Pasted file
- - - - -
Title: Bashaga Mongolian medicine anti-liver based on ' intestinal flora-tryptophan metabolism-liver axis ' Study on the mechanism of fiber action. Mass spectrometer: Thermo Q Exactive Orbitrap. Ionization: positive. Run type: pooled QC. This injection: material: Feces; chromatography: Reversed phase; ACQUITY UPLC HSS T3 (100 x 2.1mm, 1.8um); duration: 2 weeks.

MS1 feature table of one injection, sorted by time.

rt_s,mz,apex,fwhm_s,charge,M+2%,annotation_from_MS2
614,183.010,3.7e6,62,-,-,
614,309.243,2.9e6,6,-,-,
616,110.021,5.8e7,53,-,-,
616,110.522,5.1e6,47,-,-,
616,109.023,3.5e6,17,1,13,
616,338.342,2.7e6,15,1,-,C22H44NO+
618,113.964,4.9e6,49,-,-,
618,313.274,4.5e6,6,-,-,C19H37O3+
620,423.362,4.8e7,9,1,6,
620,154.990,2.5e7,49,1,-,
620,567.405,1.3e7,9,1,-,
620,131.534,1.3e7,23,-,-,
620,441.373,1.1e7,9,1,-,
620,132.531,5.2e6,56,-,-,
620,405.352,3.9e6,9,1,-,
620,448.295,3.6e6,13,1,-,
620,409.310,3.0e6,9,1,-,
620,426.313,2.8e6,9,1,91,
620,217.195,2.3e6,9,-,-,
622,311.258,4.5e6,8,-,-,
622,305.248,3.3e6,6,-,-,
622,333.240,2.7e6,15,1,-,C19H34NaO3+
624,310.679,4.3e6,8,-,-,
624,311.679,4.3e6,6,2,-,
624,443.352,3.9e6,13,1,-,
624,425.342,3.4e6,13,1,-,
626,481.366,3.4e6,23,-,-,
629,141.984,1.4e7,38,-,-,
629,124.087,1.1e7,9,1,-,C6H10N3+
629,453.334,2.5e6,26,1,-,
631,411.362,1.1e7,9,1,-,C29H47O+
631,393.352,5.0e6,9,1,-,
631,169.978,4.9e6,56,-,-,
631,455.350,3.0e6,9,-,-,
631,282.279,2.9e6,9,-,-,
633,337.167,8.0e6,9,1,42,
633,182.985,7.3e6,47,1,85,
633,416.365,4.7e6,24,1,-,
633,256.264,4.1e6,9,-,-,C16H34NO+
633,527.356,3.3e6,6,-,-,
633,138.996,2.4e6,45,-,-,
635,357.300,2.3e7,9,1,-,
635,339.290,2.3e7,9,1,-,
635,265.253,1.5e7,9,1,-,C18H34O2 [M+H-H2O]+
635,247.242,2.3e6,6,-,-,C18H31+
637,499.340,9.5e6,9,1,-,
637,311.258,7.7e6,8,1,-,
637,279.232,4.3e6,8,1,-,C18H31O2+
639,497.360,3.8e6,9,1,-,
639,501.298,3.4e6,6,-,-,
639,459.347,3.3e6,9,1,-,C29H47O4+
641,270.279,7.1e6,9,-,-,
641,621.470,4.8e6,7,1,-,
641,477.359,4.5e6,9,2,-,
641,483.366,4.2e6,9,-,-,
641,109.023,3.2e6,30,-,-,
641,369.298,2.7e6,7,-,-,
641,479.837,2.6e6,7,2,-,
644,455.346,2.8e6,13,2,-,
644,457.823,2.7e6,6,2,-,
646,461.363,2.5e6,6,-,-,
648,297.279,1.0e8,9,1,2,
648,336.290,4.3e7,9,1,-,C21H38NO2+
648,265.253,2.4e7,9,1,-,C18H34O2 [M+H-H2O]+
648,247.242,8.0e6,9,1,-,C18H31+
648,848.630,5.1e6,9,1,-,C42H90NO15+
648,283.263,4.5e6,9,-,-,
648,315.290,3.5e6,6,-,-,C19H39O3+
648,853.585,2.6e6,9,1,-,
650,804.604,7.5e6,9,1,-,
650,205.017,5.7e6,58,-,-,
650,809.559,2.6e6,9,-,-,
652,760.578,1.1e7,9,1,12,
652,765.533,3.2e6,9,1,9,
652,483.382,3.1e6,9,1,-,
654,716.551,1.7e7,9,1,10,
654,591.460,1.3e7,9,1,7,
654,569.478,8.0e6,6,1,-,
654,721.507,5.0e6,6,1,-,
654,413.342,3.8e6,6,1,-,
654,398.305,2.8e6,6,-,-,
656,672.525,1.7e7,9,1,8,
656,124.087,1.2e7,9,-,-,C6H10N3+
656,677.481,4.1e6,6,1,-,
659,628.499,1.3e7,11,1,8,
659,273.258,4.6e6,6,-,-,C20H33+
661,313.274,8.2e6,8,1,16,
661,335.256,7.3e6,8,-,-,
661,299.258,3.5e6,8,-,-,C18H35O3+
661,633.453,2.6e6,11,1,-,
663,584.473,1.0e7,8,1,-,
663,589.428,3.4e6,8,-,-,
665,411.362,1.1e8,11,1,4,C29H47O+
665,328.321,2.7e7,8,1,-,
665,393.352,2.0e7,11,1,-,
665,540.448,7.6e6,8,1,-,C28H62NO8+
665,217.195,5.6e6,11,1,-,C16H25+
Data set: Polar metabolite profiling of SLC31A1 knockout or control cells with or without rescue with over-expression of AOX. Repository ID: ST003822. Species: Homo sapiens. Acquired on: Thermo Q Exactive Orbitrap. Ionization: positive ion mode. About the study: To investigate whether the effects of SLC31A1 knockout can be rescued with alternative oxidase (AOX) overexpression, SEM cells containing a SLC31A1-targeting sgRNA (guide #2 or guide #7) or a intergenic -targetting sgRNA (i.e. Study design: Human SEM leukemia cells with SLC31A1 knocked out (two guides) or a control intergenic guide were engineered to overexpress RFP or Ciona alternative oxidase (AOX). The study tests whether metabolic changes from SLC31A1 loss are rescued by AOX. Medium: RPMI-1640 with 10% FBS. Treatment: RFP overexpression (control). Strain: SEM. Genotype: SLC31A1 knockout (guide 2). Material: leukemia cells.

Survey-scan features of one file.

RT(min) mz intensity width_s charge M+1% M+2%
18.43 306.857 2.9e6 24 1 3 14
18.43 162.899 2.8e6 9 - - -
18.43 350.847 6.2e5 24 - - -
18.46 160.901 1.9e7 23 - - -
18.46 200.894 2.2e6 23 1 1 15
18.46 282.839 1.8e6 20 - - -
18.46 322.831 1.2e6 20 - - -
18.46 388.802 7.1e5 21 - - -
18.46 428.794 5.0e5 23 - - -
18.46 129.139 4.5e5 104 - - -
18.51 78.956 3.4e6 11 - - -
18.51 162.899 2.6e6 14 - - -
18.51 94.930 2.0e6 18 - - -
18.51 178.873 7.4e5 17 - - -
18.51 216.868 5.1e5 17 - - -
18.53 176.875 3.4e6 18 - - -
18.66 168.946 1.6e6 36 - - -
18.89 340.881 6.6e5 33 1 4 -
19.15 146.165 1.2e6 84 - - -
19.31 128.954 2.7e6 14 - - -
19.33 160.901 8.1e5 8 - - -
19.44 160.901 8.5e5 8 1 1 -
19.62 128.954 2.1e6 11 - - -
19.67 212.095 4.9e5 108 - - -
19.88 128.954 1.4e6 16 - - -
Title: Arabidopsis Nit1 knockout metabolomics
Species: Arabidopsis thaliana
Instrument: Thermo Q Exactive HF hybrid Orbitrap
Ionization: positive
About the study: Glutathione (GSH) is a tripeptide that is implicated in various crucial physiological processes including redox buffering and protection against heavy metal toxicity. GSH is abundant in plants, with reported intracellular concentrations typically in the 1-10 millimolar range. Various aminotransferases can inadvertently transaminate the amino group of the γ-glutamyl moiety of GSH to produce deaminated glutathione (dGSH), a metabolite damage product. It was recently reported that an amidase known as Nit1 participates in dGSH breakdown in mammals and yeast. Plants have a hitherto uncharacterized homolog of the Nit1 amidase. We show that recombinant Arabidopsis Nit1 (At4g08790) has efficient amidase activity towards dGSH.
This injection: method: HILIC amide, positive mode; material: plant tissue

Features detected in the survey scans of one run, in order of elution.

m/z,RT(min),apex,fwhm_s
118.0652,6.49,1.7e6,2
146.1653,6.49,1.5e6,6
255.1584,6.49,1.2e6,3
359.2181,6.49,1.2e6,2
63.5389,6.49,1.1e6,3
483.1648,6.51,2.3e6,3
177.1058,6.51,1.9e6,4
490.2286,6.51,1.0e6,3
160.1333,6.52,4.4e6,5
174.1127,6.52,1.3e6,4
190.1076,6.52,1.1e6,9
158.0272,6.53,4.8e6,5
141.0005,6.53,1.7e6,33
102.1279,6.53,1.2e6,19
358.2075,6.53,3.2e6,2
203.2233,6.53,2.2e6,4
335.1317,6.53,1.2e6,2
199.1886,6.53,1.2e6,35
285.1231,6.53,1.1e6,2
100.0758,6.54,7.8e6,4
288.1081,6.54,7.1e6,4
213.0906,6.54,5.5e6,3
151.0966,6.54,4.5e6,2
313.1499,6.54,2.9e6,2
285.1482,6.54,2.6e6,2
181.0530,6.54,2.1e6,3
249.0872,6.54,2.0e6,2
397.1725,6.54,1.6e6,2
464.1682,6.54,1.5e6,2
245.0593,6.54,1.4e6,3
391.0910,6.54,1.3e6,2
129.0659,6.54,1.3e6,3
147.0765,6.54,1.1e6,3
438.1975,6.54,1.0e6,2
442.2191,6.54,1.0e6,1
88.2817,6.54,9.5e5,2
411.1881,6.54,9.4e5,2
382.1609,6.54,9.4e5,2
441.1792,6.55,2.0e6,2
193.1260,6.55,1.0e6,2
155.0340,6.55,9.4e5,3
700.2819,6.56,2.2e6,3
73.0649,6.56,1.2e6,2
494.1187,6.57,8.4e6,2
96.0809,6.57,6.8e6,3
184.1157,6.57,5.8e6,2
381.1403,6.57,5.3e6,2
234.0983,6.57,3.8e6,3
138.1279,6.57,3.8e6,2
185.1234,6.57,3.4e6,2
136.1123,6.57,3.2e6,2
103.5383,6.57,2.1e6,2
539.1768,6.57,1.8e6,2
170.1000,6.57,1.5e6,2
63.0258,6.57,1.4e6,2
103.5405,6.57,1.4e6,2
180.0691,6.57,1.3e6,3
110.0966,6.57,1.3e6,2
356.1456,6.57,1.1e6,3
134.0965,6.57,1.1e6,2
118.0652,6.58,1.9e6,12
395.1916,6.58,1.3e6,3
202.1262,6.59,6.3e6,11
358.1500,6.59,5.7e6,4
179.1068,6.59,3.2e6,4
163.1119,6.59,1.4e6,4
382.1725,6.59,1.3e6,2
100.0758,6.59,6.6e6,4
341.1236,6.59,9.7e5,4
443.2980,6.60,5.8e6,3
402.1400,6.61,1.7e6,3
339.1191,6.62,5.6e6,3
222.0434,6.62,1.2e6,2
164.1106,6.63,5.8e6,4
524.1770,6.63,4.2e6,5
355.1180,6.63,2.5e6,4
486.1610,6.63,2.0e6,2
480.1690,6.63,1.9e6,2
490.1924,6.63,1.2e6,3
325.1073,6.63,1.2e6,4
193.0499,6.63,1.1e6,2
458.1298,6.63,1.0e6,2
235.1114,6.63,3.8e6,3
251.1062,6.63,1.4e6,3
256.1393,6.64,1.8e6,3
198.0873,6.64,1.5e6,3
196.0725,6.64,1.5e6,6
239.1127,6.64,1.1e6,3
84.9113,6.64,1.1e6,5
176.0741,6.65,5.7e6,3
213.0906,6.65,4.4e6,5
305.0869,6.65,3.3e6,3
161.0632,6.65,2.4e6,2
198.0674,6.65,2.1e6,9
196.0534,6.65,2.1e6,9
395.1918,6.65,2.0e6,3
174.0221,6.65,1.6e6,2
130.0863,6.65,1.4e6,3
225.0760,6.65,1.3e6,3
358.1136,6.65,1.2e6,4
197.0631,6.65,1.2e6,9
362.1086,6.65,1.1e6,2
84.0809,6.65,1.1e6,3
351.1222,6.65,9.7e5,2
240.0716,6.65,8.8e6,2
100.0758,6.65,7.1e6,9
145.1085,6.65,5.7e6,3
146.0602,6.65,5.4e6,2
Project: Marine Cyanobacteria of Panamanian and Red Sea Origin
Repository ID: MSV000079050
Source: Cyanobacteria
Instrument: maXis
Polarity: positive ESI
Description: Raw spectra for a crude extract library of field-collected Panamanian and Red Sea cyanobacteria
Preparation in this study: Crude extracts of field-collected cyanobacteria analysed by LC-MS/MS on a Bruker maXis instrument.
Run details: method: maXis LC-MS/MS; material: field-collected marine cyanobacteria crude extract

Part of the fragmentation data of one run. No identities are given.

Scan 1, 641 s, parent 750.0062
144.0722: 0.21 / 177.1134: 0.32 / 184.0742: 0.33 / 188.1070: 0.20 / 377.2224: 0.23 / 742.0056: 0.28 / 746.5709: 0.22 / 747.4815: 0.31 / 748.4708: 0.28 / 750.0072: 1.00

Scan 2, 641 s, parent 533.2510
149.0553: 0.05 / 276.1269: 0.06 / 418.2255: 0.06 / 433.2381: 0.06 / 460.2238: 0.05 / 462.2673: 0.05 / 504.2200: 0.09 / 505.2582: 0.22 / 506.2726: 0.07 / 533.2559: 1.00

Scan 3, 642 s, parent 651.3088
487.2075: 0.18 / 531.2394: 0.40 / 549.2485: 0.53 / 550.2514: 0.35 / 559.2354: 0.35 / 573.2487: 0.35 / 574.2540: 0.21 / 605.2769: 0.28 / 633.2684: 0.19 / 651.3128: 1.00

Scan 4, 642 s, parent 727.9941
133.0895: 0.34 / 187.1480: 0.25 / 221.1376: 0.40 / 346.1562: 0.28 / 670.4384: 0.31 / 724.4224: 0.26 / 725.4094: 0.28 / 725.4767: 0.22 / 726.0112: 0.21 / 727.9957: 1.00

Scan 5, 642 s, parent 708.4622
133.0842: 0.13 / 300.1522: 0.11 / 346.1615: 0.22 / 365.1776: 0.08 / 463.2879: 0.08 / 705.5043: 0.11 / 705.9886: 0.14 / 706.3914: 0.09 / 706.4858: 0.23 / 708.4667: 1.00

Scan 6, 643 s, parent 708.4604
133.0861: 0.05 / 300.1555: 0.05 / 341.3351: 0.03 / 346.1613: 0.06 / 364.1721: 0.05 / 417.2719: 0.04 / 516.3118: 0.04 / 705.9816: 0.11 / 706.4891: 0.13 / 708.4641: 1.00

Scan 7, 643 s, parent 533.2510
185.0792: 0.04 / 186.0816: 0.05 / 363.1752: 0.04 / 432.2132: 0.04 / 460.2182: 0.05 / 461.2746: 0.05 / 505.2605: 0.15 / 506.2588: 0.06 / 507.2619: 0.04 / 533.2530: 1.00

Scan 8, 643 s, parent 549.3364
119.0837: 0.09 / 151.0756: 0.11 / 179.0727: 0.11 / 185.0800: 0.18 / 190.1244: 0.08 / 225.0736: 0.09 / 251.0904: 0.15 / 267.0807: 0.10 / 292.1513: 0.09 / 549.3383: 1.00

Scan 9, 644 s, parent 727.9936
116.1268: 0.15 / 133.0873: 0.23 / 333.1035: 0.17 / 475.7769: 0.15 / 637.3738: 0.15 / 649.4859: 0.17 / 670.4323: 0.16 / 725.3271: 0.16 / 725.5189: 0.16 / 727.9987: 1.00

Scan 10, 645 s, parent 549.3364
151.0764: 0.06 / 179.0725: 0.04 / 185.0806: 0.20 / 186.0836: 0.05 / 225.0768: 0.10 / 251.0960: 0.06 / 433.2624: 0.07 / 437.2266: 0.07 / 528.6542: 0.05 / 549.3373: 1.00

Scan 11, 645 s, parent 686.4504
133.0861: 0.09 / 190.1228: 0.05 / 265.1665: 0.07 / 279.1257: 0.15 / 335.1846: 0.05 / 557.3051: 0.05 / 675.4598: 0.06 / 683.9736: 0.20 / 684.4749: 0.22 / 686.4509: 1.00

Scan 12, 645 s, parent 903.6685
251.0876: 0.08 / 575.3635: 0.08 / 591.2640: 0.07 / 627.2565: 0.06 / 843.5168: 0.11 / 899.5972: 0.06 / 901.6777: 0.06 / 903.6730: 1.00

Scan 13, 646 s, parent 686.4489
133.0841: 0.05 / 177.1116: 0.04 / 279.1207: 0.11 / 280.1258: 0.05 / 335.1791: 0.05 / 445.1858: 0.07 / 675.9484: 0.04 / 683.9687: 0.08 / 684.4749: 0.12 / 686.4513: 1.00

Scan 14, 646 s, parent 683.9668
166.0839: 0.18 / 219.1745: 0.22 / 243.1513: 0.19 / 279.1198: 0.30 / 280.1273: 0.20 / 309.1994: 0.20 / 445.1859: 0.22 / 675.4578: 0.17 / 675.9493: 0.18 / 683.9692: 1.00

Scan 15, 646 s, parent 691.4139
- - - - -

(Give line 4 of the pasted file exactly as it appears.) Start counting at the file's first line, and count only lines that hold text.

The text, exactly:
614,183.010,3.7e6,62,-,-,